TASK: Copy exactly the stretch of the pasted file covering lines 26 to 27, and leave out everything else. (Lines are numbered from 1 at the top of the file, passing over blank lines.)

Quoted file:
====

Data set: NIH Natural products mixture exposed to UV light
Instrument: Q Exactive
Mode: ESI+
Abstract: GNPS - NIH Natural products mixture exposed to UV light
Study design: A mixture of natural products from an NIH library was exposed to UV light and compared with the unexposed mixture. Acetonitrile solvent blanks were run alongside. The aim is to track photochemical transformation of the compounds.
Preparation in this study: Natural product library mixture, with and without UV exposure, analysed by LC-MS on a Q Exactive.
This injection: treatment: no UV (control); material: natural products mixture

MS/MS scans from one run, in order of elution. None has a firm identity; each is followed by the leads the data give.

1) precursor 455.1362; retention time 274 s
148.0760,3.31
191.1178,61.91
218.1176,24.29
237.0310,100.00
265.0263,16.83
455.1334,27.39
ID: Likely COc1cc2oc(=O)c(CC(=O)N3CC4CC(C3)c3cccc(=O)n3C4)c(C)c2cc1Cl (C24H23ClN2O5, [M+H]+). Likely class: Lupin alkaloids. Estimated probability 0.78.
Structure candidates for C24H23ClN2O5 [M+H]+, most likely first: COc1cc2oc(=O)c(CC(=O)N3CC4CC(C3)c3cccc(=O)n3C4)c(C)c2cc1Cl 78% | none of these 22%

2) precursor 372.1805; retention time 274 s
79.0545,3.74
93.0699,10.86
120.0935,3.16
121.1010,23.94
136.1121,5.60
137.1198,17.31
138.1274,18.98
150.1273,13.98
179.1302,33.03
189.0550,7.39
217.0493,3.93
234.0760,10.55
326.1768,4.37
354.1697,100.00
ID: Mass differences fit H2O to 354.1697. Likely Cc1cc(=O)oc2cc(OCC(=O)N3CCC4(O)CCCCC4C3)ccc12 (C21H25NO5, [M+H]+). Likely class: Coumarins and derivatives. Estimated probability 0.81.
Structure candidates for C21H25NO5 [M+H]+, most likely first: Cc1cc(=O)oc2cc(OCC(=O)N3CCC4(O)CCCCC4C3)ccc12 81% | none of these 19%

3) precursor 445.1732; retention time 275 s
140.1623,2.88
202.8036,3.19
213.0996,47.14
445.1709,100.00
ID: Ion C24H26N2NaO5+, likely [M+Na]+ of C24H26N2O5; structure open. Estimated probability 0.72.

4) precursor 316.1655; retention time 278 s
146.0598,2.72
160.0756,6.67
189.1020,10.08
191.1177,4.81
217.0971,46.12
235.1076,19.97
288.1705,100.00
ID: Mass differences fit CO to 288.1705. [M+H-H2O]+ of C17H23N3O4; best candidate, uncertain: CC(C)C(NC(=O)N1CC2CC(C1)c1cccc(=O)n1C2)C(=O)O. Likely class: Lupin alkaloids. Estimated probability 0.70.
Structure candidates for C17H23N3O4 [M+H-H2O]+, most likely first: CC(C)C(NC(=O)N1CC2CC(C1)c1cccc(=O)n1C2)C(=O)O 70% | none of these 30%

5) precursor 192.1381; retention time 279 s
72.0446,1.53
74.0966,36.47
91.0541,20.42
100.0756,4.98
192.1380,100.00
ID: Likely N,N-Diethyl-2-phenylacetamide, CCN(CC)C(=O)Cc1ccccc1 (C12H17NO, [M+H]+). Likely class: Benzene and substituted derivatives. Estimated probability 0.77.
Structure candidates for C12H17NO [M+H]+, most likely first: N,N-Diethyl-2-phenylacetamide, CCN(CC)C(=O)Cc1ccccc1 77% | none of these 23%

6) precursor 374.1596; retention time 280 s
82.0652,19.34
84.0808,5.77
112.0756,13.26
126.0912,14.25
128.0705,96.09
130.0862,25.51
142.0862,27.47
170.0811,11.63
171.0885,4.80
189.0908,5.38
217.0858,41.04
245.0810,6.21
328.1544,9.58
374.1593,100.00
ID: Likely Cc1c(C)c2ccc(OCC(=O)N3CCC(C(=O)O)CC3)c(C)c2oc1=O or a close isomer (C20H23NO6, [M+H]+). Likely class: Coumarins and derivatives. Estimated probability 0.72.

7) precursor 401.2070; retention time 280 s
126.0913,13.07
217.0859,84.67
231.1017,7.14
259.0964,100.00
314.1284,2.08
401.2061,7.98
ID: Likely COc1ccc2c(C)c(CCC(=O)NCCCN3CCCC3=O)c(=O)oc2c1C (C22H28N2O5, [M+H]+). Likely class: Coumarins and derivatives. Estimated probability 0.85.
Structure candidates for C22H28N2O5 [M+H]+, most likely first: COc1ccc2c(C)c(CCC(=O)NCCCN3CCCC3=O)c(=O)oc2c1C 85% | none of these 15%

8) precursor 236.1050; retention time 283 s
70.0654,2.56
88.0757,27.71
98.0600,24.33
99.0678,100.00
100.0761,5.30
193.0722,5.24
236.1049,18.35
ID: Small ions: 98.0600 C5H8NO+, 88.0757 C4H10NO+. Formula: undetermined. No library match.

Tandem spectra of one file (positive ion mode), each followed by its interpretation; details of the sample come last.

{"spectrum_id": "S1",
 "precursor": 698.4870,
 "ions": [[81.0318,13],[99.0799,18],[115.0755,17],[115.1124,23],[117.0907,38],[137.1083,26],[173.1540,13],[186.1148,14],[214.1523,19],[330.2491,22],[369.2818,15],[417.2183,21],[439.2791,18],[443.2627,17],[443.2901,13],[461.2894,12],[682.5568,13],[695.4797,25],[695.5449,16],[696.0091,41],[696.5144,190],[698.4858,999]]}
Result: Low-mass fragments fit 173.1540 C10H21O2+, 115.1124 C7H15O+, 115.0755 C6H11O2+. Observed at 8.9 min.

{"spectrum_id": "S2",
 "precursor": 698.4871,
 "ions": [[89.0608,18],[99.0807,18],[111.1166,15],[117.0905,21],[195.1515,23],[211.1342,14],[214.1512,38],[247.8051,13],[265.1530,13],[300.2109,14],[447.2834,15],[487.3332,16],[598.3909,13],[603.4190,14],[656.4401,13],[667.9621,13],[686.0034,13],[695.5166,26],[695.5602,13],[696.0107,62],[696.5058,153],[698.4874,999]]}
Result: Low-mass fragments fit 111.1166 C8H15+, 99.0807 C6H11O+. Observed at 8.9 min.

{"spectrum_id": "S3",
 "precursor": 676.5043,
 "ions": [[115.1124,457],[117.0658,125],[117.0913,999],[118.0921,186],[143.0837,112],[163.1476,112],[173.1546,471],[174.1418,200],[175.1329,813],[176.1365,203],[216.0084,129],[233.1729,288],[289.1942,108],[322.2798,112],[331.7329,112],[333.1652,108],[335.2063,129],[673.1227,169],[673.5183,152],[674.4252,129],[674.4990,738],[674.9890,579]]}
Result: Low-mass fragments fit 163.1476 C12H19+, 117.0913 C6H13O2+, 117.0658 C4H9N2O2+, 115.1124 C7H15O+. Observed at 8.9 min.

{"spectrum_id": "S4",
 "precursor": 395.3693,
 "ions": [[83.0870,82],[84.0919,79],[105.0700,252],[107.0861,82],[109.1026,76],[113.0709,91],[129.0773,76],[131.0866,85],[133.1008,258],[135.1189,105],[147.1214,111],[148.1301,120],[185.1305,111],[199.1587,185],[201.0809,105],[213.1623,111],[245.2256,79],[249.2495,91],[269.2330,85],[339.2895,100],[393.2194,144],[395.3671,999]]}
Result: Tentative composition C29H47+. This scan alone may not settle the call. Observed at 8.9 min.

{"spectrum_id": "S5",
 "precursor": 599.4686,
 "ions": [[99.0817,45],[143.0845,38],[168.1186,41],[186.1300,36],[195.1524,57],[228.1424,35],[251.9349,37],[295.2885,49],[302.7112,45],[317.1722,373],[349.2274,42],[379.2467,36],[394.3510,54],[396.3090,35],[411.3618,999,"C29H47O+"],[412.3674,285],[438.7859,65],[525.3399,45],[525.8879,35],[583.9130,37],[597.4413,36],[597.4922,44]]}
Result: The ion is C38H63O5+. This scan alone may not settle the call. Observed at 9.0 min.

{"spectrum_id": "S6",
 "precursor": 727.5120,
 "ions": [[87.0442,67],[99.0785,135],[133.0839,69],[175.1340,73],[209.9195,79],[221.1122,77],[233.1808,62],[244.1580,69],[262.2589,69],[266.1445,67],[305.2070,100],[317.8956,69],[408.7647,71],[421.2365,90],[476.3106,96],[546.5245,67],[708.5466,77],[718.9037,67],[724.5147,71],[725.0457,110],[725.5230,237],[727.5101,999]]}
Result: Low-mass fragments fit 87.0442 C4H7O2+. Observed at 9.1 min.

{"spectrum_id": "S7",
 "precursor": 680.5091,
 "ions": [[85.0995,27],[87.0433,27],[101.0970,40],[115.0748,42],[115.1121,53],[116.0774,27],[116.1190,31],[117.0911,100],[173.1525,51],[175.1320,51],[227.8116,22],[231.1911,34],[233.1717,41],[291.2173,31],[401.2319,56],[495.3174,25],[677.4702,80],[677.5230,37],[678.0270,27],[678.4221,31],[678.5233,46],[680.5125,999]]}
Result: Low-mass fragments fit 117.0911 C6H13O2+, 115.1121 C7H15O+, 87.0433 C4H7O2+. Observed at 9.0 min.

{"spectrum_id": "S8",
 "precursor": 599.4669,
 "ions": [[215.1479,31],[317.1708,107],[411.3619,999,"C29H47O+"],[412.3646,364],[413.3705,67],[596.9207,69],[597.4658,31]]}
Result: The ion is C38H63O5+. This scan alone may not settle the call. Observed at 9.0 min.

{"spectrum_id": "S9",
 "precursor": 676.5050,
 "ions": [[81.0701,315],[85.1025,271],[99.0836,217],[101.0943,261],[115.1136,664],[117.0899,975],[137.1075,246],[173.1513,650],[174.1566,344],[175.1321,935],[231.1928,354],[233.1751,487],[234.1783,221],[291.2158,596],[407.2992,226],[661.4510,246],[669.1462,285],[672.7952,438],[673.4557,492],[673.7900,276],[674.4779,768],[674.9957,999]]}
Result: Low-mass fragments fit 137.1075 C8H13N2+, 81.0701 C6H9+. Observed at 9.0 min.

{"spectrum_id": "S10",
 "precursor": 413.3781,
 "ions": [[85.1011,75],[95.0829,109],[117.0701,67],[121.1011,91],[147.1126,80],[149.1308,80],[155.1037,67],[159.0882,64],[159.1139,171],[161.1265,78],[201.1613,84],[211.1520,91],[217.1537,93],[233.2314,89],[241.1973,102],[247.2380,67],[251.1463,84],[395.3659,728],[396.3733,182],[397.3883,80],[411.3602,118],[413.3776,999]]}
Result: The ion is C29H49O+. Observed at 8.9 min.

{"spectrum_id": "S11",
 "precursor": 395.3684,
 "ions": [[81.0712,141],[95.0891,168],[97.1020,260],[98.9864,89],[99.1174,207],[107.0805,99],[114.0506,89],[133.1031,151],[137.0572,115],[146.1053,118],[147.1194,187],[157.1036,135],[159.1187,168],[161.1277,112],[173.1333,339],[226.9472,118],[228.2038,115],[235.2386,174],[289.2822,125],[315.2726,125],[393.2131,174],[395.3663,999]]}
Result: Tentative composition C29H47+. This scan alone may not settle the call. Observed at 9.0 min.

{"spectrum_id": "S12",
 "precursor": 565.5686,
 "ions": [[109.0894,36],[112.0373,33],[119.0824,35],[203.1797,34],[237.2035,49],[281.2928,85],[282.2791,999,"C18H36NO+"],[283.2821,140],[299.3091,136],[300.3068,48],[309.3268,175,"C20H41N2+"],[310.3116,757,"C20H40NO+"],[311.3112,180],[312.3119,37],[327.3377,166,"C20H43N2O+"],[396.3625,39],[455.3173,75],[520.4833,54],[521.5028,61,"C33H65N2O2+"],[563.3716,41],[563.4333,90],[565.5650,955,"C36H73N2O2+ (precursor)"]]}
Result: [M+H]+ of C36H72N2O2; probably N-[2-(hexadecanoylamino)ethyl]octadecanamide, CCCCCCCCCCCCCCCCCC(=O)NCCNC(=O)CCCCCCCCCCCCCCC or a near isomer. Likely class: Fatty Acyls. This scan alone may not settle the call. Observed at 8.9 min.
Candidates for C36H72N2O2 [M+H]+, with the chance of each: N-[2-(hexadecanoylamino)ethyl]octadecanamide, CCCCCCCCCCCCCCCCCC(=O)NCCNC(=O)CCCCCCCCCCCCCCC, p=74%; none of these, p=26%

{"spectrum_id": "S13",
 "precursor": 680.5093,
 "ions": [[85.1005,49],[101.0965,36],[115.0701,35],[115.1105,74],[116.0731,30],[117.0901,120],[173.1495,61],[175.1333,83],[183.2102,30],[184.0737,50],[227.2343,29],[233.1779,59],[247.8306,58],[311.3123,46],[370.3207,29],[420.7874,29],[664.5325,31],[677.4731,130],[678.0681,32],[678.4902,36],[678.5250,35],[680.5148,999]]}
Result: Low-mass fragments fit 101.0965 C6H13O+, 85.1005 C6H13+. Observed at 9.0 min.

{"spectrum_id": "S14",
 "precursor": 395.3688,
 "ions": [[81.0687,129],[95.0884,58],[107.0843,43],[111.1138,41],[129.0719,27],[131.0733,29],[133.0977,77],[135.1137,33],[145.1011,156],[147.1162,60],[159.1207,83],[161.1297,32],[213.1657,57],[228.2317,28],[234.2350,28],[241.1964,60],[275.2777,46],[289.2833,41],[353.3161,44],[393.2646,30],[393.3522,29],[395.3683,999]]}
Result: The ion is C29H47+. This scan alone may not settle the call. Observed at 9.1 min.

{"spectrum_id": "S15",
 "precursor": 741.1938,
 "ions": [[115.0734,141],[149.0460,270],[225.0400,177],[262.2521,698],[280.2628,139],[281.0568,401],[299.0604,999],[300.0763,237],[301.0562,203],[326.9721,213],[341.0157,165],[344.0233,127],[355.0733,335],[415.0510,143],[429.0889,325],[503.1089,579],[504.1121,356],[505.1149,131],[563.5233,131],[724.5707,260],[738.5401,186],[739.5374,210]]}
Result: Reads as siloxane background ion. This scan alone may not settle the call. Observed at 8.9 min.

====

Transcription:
150.1273,13.98
179.1302,33.03